Something that we need to continue improving our Keddit App is to include Continuous Integration with Kotlin. It would be great if a new build is run every time we push new code to the repository, the unit tests are run automatically for us and also to receive an alert if the build has failed. Let’s do it with our Keddit App.
Buddybuild ties together and automates building, deploying and gathering feedback for mobile apps.
If you’re developing a mobile application, and are looking for a mobile focused continuous integration, continuous deployment and iterative feedback solution that takes minutes to setup and get running, buddybuild is the right solution for you.
BuddyBuild is the tool that I chose to bring Continuous Integration into the Keddit App. It was really easy for me to configure it and have it working with my Kotlin Android apps. So let me show you how to configure it.
1. Go to BuddyBuild dashboard
Open this link in your browser to start working with BuddyBuild:
BuddyBuild has a great integration with GitHub and Bitbucket. Also you can use one of them as a social login:
3. Add a new App
Onces you are ready and logged in you will be redirected to the dashboard and add a new App:
Choose your Source Repository, pick a Repository and press the “Build” button:
After you pick your repo, BuddyBuild will prepare everything to download your code, detect your project (Android in this case) and build your project for you:
And everything is up and running! now we can access our dashboard to see some Build details.
Great! Our first build was successful! but there is something weird… where are our unit tests??
Unit Tests are disable by default and we have to manually enable it. Click on the first build and go to the JUnit Tests section, you will see something like this:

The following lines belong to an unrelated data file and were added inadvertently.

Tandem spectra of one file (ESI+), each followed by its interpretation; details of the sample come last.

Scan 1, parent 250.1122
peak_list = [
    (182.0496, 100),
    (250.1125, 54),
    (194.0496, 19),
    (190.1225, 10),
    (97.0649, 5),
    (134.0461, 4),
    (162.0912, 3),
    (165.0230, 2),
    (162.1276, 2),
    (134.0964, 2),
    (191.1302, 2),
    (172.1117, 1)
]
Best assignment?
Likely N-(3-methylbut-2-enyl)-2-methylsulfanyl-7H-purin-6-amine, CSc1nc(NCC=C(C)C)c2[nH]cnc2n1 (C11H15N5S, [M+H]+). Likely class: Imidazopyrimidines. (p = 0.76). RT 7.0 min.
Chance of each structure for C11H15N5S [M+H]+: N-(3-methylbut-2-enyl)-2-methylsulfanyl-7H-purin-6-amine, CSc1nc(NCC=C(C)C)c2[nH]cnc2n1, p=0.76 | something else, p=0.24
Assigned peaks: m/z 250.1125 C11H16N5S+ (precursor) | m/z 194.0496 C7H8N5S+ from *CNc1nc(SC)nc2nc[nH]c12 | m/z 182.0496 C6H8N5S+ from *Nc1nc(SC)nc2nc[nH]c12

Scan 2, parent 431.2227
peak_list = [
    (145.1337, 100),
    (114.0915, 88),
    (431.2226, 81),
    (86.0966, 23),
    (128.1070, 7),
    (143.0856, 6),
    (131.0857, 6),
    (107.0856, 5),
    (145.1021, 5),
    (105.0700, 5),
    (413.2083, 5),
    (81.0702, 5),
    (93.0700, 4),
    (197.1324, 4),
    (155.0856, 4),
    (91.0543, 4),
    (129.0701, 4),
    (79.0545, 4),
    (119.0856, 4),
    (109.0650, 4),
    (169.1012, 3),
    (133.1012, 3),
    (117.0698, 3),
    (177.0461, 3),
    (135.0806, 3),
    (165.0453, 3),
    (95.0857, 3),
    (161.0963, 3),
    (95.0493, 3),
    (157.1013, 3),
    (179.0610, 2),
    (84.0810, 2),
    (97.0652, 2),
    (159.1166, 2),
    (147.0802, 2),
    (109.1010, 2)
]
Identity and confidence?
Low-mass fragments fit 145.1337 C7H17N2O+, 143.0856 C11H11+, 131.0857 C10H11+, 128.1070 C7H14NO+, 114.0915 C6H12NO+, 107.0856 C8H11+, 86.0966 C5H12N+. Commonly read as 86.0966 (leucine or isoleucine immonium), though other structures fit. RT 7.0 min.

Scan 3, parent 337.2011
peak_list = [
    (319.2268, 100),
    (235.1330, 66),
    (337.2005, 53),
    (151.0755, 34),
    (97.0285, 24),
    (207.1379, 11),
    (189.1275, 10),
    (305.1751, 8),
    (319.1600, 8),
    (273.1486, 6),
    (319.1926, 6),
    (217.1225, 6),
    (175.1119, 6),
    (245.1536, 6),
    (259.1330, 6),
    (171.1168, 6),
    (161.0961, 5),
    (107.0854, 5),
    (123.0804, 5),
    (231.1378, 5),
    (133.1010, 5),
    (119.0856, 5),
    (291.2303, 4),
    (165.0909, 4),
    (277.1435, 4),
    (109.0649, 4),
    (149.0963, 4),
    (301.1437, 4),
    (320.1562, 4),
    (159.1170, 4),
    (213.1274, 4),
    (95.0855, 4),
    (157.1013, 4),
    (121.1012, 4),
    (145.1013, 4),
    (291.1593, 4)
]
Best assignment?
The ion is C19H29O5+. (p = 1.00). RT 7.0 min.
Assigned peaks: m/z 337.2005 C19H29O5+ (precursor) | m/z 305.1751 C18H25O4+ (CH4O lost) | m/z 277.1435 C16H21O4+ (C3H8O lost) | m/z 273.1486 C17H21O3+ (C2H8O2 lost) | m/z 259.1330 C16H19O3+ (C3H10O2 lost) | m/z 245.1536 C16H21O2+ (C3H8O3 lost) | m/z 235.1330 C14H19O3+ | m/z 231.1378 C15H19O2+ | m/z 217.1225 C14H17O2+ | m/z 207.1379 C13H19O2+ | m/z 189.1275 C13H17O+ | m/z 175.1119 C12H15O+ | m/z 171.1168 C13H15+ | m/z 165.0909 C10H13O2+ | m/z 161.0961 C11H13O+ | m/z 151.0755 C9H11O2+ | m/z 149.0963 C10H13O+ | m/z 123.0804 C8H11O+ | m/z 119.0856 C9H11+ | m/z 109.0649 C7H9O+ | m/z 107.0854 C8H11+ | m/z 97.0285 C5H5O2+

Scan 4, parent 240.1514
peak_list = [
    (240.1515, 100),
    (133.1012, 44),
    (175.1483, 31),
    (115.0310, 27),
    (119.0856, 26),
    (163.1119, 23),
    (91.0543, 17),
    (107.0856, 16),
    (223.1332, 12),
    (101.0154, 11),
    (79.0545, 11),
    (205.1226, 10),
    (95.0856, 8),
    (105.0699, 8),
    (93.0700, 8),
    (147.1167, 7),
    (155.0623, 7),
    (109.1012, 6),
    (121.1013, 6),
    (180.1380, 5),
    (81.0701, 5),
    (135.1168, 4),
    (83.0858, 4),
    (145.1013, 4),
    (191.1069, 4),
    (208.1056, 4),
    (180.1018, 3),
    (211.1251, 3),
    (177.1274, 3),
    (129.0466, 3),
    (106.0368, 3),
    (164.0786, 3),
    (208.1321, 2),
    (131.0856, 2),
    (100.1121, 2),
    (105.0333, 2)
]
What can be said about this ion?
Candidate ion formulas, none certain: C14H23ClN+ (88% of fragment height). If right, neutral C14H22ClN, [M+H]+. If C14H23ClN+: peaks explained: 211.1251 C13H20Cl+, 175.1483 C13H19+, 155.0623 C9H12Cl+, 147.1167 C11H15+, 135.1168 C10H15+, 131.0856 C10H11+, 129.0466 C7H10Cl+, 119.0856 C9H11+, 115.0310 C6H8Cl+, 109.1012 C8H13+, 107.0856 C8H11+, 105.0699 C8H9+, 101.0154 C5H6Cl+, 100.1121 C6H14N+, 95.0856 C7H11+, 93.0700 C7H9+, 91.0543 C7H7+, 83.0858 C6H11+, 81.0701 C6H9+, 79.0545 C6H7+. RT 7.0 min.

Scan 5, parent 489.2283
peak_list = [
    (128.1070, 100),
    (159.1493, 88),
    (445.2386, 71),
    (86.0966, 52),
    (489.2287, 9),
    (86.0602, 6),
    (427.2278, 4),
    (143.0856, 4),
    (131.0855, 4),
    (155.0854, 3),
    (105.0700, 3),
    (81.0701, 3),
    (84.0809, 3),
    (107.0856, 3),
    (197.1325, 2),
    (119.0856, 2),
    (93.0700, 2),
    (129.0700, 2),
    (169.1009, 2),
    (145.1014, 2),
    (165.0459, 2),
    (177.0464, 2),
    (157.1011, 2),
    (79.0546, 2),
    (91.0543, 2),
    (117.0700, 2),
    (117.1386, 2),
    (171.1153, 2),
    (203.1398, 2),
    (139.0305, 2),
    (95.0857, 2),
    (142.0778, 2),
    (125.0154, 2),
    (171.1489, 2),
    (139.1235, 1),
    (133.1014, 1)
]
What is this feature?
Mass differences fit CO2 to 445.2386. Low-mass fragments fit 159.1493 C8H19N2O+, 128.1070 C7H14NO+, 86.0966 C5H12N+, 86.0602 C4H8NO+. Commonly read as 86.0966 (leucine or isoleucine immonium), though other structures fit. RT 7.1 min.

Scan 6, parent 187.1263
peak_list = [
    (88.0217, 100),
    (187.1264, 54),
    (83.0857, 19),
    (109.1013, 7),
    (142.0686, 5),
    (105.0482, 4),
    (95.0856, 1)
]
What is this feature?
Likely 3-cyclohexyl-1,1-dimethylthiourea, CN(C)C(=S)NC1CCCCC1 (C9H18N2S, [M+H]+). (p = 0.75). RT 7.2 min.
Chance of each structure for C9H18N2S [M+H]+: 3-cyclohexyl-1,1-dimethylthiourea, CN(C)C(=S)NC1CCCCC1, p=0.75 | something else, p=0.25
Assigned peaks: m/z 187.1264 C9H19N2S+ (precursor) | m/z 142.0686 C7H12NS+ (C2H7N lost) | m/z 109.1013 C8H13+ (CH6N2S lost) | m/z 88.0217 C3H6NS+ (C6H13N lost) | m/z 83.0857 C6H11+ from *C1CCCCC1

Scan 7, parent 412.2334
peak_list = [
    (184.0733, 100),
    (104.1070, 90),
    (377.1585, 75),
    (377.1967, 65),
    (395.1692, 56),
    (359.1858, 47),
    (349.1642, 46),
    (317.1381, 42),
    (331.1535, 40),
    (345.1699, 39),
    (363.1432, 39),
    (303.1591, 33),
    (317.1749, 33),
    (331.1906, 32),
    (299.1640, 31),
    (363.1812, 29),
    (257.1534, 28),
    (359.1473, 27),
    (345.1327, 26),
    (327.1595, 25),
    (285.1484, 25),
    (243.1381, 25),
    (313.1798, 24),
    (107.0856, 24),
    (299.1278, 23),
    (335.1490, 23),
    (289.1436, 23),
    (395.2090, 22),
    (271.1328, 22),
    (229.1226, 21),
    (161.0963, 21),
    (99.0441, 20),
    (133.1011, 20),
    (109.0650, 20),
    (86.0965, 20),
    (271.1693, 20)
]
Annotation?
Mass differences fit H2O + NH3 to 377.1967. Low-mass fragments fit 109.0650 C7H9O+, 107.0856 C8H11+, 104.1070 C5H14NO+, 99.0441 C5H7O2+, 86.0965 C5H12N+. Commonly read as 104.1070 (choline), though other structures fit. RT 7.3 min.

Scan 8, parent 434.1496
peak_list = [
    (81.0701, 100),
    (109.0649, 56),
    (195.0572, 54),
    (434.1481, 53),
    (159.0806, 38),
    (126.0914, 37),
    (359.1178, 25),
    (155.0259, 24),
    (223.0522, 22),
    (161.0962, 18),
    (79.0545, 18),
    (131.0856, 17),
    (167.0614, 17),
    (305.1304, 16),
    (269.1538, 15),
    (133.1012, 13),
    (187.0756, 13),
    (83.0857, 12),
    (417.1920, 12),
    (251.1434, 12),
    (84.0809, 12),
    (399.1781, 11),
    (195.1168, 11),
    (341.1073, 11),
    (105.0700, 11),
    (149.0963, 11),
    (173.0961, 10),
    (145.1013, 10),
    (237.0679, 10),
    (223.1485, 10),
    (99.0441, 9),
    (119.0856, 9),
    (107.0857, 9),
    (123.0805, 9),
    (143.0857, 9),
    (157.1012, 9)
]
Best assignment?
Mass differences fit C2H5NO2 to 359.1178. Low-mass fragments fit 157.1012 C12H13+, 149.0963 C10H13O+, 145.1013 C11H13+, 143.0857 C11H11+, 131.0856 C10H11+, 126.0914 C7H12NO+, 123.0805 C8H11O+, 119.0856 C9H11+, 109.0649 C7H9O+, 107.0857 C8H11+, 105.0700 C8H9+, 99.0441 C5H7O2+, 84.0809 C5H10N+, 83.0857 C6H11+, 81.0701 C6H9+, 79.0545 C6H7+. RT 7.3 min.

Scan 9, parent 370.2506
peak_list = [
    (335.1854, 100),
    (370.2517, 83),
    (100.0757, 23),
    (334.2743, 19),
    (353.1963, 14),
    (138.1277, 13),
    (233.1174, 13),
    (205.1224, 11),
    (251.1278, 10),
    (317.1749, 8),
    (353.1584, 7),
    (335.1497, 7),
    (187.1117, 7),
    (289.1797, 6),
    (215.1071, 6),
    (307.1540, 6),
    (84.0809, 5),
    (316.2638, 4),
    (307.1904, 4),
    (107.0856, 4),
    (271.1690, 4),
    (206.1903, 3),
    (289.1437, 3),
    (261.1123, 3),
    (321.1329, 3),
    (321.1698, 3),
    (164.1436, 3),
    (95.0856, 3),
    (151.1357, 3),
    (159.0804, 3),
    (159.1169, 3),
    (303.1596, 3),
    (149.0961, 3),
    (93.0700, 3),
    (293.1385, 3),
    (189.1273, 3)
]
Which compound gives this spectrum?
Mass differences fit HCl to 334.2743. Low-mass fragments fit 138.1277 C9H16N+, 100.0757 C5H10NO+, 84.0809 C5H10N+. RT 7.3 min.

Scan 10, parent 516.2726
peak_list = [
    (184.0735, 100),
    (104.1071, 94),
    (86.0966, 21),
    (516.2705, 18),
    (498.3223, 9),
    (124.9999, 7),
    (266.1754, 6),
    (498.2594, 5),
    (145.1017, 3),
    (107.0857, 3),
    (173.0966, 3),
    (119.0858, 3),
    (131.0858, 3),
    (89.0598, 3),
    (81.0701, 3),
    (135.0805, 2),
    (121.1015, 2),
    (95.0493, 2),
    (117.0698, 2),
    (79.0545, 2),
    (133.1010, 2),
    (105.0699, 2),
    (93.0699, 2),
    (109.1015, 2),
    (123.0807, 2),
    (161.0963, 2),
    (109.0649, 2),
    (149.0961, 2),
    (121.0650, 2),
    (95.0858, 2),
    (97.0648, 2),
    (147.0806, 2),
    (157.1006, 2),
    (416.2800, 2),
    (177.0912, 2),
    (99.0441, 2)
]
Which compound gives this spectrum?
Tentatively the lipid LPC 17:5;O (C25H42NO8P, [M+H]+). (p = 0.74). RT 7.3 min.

In this build the unit tests were not run, so let’s enable it!
Enable Unit Tests
Go back to the dashboard and press this Setting button:
This will open this section and make sure to enable Unit Tests:
Great! now let’s run a new build. To do so, go back again to the dashboard and press the button “Build Now”, next to the Settings button.
If you are following this Keddit series maybe you remember that we didn’t create 30 unit tests but just 6 (3 regular JUnit tests and 3 with Spek). So what is happening here? let’s review this, go to the JUnit Tests section inside our Second Build:
Ok I found that It said that we have 15 unit tests for the app:debug artifact and there are another 15 unit tests for the app:release. You can choose between then from the dropdown list:
But still this doesn’t make any sense at all as we didn’t created 15 unit tests!
Regular JUnit Tests
Reviewing our unit tests details I found that the regular JUnit tests are correct. All of them appears inside the NewsManagerTest class:
Spek Unit Tests
Well… seems that the problem is related to Spek and the way it declares each unit test, so we have here the Spek class:
And every Spek step is considered as a different unit test and this is not good at all 🙁
Do you remember the “Given… on… it…” from Spek?
We have a unit test detail for each of them:
“GIVEN a New Manager… ON service return something… IT should receive something and no errors”
Unfortunately I didn’t find any solution to this so if you don’t want to have these issues I think the only thing to do for now is to create just regular JUnit tests, otherwise you don’t have a realistic report of your unit tests.
Build Status Badge
BuddyBuild allows you to create the Build Status Badge for your README file.
Go to Main Settings:
From the Build Settings Menu: Choose Build Status Badges
And copy & paste this link into your README.md file.
Push & Build automatically
Let’s add this badge to our README file. BuddyBuild by default will run a new build process for us every time you push new code.
Badge for Keddit App:
Running new Build automatically
As you can see, after editing the README file and pushing these changes, BuddyBuild is notified and a new build has started:
You can see in the COMMIT MESSAGE that it was related to the new badge added to the readme file. For sure this was really easy!
As you can see Kotlin language is so easy to integrate with a Continuous Integrations system like BuddyBuild. Feel free to continue reviewing all the Settings that you have in BuddyBuild system, it has more sophisticated features to do more cool stuff with it.
Another important thing to highlight is that we didn’t have to put any line of code to configure all the Build system, it was just a few clicks to have it up and running.
Also make sure to configure Notifications properly just to avoid having your inbox full of emails and receive just the important ones:
See you in the next story!